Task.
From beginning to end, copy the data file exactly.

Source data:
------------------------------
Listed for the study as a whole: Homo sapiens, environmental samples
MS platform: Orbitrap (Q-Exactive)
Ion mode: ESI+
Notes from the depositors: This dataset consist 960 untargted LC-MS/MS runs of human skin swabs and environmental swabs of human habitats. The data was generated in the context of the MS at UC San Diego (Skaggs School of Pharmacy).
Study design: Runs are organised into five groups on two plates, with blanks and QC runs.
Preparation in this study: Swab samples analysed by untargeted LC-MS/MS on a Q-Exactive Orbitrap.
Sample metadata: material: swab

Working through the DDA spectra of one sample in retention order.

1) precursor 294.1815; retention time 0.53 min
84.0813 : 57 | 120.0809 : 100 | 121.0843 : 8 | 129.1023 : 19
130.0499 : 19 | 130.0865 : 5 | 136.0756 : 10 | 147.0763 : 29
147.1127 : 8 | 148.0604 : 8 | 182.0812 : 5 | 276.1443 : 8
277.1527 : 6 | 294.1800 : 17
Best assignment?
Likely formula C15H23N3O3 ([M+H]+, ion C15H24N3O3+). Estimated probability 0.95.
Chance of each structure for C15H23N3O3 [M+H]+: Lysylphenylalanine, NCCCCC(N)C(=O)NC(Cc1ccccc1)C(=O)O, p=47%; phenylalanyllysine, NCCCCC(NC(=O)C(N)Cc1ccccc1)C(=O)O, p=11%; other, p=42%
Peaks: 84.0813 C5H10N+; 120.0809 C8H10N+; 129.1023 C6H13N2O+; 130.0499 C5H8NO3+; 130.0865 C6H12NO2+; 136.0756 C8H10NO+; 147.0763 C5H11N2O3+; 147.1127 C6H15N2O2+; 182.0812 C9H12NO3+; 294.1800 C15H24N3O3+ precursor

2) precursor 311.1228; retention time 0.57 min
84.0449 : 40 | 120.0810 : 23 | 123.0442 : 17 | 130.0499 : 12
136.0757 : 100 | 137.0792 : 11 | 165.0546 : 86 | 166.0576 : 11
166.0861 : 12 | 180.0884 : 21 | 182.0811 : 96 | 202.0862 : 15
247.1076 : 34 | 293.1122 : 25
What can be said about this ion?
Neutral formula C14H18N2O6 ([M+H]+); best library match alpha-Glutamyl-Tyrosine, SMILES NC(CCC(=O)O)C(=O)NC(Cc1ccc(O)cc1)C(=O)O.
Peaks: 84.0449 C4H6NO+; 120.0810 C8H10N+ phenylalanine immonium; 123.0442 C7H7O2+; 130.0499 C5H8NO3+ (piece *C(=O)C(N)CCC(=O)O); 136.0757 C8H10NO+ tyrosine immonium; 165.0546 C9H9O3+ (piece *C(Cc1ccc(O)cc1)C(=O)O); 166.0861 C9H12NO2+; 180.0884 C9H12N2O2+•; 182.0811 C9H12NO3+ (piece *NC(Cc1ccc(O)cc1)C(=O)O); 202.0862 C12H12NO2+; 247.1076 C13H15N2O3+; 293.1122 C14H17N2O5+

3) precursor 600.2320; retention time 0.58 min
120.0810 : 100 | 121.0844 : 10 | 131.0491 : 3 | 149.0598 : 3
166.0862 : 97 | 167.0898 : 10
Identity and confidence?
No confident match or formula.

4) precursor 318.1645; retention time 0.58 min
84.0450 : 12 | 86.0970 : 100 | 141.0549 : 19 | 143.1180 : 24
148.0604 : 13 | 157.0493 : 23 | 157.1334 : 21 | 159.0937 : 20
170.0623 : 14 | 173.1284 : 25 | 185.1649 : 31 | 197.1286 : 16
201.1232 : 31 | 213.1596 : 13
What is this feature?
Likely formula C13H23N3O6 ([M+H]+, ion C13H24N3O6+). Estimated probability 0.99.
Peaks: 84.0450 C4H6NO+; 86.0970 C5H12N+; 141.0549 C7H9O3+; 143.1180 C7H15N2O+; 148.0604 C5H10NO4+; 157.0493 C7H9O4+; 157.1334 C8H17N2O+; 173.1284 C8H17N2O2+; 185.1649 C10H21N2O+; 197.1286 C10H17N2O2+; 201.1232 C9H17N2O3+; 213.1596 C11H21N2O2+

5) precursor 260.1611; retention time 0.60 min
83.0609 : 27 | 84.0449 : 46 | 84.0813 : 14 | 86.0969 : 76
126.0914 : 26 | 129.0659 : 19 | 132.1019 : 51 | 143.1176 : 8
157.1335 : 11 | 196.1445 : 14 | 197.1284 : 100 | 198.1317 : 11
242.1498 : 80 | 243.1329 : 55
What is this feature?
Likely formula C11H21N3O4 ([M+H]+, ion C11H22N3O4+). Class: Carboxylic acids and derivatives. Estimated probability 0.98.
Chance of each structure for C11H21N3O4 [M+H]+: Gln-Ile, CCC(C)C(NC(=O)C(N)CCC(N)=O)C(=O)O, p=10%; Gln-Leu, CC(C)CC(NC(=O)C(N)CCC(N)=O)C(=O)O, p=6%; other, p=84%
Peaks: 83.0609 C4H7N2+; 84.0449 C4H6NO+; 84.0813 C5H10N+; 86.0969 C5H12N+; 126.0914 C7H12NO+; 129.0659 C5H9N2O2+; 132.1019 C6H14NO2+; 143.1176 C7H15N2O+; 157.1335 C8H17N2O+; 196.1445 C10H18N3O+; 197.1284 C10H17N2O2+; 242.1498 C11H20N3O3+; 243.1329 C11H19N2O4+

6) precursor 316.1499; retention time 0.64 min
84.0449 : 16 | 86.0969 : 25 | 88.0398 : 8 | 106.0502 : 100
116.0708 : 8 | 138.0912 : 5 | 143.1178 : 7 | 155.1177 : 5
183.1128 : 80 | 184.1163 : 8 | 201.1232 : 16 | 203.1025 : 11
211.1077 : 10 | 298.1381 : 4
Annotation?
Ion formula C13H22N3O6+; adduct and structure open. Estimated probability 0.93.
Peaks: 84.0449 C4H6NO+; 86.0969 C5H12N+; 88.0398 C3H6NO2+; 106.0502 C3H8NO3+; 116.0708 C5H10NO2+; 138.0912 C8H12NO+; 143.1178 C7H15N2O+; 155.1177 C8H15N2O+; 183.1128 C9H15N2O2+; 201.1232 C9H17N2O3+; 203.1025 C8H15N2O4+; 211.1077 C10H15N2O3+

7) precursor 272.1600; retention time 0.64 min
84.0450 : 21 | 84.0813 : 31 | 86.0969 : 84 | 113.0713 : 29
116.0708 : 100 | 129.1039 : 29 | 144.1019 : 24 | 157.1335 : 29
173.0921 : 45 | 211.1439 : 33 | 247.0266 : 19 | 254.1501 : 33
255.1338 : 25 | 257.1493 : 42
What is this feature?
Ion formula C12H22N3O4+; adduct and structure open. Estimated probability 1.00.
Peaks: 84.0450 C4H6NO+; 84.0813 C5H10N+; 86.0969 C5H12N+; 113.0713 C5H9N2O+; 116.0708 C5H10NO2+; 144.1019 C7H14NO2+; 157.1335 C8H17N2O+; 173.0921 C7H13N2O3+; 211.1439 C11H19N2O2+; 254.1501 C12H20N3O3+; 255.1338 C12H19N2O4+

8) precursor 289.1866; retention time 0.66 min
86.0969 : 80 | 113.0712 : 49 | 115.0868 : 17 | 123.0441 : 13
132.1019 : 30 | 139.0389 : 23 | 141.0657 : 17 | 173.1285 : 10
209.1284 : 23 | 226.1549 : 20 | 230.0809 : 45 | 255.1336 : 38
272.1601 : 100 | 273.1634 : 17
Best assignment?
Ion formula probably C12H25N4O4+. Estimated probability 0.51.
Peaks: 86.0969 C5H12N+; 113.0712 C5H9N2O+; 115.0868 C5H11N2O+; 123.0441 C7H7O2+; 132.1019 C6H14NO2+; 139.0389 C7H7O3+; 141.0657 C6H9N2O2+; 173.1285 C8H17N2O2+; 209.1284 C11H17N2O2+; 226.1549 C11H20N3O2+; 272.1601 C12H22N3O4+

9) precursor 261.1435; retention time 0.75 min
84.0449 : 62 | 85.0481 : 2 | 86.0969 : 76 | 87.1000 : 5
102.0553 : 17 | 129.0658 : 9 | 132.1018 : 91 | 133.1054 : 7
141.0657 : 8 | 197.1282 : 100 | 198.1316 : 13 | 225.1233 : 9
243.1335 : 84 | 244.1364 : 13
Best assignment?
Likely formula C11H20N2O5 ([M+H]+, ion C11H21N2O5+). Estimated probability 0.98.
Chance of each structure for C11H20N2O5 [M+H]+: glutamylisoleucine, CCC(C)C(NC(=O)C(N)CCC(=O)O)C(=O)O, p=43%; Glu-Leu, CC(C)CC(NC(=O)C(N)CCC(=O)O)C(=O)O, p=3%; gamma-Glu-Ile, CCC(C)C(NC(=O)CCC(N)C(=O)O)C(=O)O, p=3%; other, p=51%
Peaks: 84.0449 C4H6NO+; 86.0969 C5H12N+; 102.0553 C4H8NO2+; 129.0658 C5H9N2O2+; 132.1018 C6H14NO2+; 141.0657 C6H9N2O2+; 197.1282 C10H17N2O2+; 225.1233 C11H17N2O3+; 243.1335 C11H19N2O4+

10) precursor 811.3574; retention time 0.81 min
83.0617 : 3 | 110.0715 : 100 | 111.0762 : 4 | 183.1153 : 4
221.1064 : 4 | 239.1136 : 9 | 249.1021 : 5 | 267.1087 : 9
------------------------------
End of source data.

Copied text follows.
Listed for the study as a whole: Homo sapiens, environmental samples
MS platform: Orbitrap (Q-Exactive)
Ion mode: ESI+
Notes from the depositors: This dataset consist 960 untargted LC-MS/MS runs of human skin swabs and environmental swabs of human habitats. The data was generated in the context of the MS at UC San Diego (Skaggs School of Pharmacy).
Study design: Runs are organised into five groups on two plates, with blanks and QC runs.
Preparation in this study: Swab samples analysed by untargeted LC-MS/MS on a Q-Exactive Orbitrap.
Sample metadata: material: swab

Working through the DDA spectra of one sample in retention order.

1) precursor 294.1815; retention time 0.53 min
84.0813 : 57 | 120.0809 : 100 | 121.0843 : 8 | 129.1023 : 19
130.0499 : 19 | 130.0865 : 5 | 136.0756 : 10 | 147.0763 : 29
147.1127 : 8 | 148.0604 : 8 | 182.0812 : 5 | 276.1443 : 8
277.1527 : 6 | 294.1800 : 17
Best assignment?
Likely formula C15H23N3O3 ([M+H]+, ion C15H24N3O3+). Estimated probability 0.95.
Chance of each structure for C15H23N3O3 [M+H]+: Lysylphenylalanine, NCCCCC(N)C(=O)NC(Cc1ccccc1)C(=O)O, p=47%; phenylalanyllysine, NCCCCC(NC(=O)C(N)Cc1ccccc1)C(=O)O, p=11%; other, p=42%
Peaks: 84.0813 C5H10N+; 120.0809 C8H10N+; 129.1023 C6H13N2O+; 130.0499 C5H8NO3+; 130.0865 C6H12NO2+; 136.0756 C8H10NO+; 147.0763 C5H11N2O3+; 147.1127 C6H15N2O2+; 182.0812 C9H12NO3+; 294.1800 C15H24N3O3+ precursor

2) precursor 311.1228; retention time 0.57 min
84.0449 : 40 | 120.0810 : 23 | 123.0442 : 17 | 130.0499 : 12
136.0757 : 100 | 137.0792 : 11 | 165.0546 : 86 | 166.0576 : 11
166.0861 : 12 | 180.0884 : 21 | 182.0811 : 96 | 202.0862 : 15
247.1076 : 34 | 293.1122 : 25
What can be said about this ion?
Neutral formula C14H18N2O6 ([M+H]+); best library match alpha-Glutamyl-Tyrosine, SMILES NC(CCC(=O)O)C(=O)NC(Cc1ccc(O)cc1)C(=O)O.
Peaks: 84.0449 C4H6NO+; 120.0810 C8H10N+ phenylalanine immonium; 123.0442 C7H7O2+; 130.0499 C5H8NO3+ (piece *C(=O)C(N)CCC(=O)O); 136.0757 C8H10NO+ tyrosine immonium; 165.0546 C9H9O3+ (piece *C(Cc1ccc(O)cc1)C(=O)O); 166.0861 C9H12NO2+; 180.0884 C9H12N2O2+•; 182.0811 C9H12NO3+ (piece *NC(Cc1ccc(O)cc1)C(=O)O); 202.0862 C12H12NO2+; 247.1076 C13H15N2O3+; 293.1122 C14H17N2O5+

3) precursor 600.2320; retention time 0.58 min
120.0810 : 100 | 121.0844 : 10 | 131.0491 : 3 | 149.0598 : 3
166.0862 : 97 | 167.0898 : 10
Identity and confidence?
No confident match or formula.

4) precursor 318.1645; retention time 0.58 min
84.0450 : 12 | 86.0970 : 100 | 141.0549 : 19 | 143.1180 : 24
148.0604 : 13 | 157.0493 : 23 | 157.1334 : 21 | 159.0937 : 20
170.0623 : 14 | 173.1284 : 25 | 185.1649 : 31 | 197.1286 : 16
201.1232 : 31 | 213.1596 : 13
What is this feature?
Likely formula C13H23N3O6 ([M+H]+, ion C13H24N3O6+). Estimated probability 0.99.
Peaks: 84.0450 C4H6NO+; 86.0970 C5H12N+; 141.0549 C7H9O3+; 143.1180 C7H15N2O+; 148.0604 C5H10NO4+; 157.0493 C7H9O4+; 157.1334 C8H17N2O+; 173.1284 C8H17N2O2+; 185.1649 C10H21N2O+; 197.1286 C10H17N2O2+; 201.1232 C9H17N2O3+; 213.1596 C11H21N2O2+

5) precursor 260.1611; retention time 0.60 min
83.0609 : 27 | 84.0449 : 46 | 84.0813 : 14 | 86.0969 : 76
126.0914 : 26 | 129.0659 : 19 | 132.1019 : 51 | 143.1176 : 8
157.1335 : 11 | 196.1445 : 14 | 197.1284 : 100 | 198.1317 : 11
242.1498 : 80 | 243.1329 : 55
What is this feature?
Likely formula C11H21N3O4 ([M+H]+, ion C11H22N3O4+). Class: Carboxylic acids and derivatives. Estimated probability 0.98.
Chance of each structure for C11H21N3O4 [M+H]+: Gln-Ile, CCC(C)C(NC(=O)C(N)CCC(N)=O)C(=O)O, p=10%; Gln-Leu, CC(C)CC(NC(=O)C(N)CCC(N)=O)C(=O)O, p=6%; other, p=84%
Peaks: 83.0609 C4H7N2+; 84.0449 C4H6NO+; 84.0813 C5H10N+; 86.0969 C5H12N+; 126.0914 C7H12NO+; 129.0659 C5H9N2O2+; 132.1019 C6H14NO2+; 143.1176 C7H15N2O+; 157.1335 C8H17N2O+; 196.1445 C10H18N3O+; 197.1284 C10H17N2O2+; 242.1498 C11H20N3O3+; 243.1329 C11H19N2O4+

6) precursor 316.1499; retention time 0.64 min
84.0449 : 16 | 86.0969 : 25 | 88.0398 : 8 | 106.0502 : 100
116.0708 : 8 | 138.0912 : 5 | 143.1178 : 7 | 155.1177 : 5
183.1128 : 80 | 184.1163 : 8 | 201.1232 : 16 | 203.1025 : 11
211.1077 : 10 | 298.1381 : 4
Annotation?
Ion formula C13H22N3O6+; adduct and structure open. Estimated probability 0.93.
Peaks: 84.0449 C4H6NO+; 86.0969 C5H12N+; 88.0398 C3H6NO2+; 106.0502 C3H8NO3+; 116.0708 C5H10NO2+; 138.0912 C8H12NO+; 143.1178 C7H15N2O+; 155.1177 C8H15N2O+; 183.1128 C9H15N2O2+; 201.1232 C9H17N2O3+; 203.1025 C8H15N2O4+; 211.1077 C10H15N2O3+

7) precursor 272.1600; retention time 0.64 min
84.0450 : 21 | 84.0813 : 31 | 86.0969 : 84 | 113.0713 : 29
116.0708 : 100 | 129.1039 : 29 | 144.1019 : 24 | 157.1335 : 29
173.0921 : 45 | 211.1439 : 33 | 247.0266 : 19 | 254.1501 : 33
255.1338 : 25 | 257.1493 : 42
What is this feature?
Ion formula C12H22N3O4+; adduct and structure open. Estimated probability 1.00.
Peaks: 84.0450 C4H6NO+; 84.0813 C5H10N+; 86.0969 C5H12N+; 113.0713 C5H9N2O+; 116.0708 C5H10NO2+; 144.1019 C7H14NO2+; 157.1335 C8H17N2O+; 173.0921 C7H13N2O3+; 211.1439 C11H19N2O2+; 254.1501 C12H20N3O3+; 255.1338 C12H19N2O4+

8) precursor 289.1866; retention time 0.66 min
86.0969 : 80 | 113.0712 : 49 | 115.0868 : 17 | 123.0441 : 13
132.1019 : 30 | 139.0389 : 23 | 141.0657 : 17 | 173.1285 : 10
209.1284 : 23 | 226.1549 : 20 | 230.0809 : 45 | 255.1336 : 38
272.1601 : 100 | 273.1634 : 17
Best assignment?
Ion formula probably C12H25N4O4+. Estimated probability 0.51.
Peaks: 86.0969 C5H12N+; 113.0712 C5H9N2O+; 115.0868 C5H11N2O+; 123.0441 C7H7O2+; 132.1019 C6H14NO2+; 139.0389 C7H7O3+; 141.0657 C6H9N2O2+; 173.1285 C8H17N2O2+; 209.1284 C11H17N2O2+; 226.1549 C11H20N3O2+; 272.1601 C12H22N3O4+

9) precursor 261.1435; retention time 0.75 min
84.0449 : 62 | 85.0481 : 2 | 86.0969 : 76 | 87.1000 : 5
102.0553 : 17 | 129.0658 : 9 | 132.1018 : 91 | 133.1054 : 7
141.0657 : 8 | 197.1282 : 100 | 198.1316 : 13 | 225.1233 : 9
243.1335 : 84 | 244.1364 : 13
Best assignment?
Likely formula C11H20N2O5 ([M+H]+, ion C11H21N2O5+). Estimated probability 0.98.
Chance of each structure for C11H20N2O5 [M+H]+: glutamylisoleucine, CCC(C)C(NC(=O)C(N)CCC(=O)O)C(=O)O, p=43%; Glu-Leu, CC(C)CC(NC(=O)C(N)CCC(=O)O)C(=O)O, p=3%; gamma-Glu-Ile, CCC(C)C(NC(=O)CCC(N)C(=O)O)C(=O)O, p=3%; other, p=51%
Peaks: 84.0449 C4H6NO+; 86.0969 C5H12N+; 102.0553 C4H8NO2+; 129.0658 C5H9N2O2+; 132.1018 C6H14NO2+; 141.0657 C6H9N2O2+; 197.1282 C10H17N2O2+; 225.1233 C11H17N2O3+; 243.1335 C11H19N2O4+

10) precursor 811.3574; retention time 0.81 min
83.0617 : 3 | 110.0715 : 100 | 111.0762 : 4 | 183.1153 : 4
221.1064 : 4 | 239.1136 : 9 | 249.1021 : 5 | 267.1087 : 9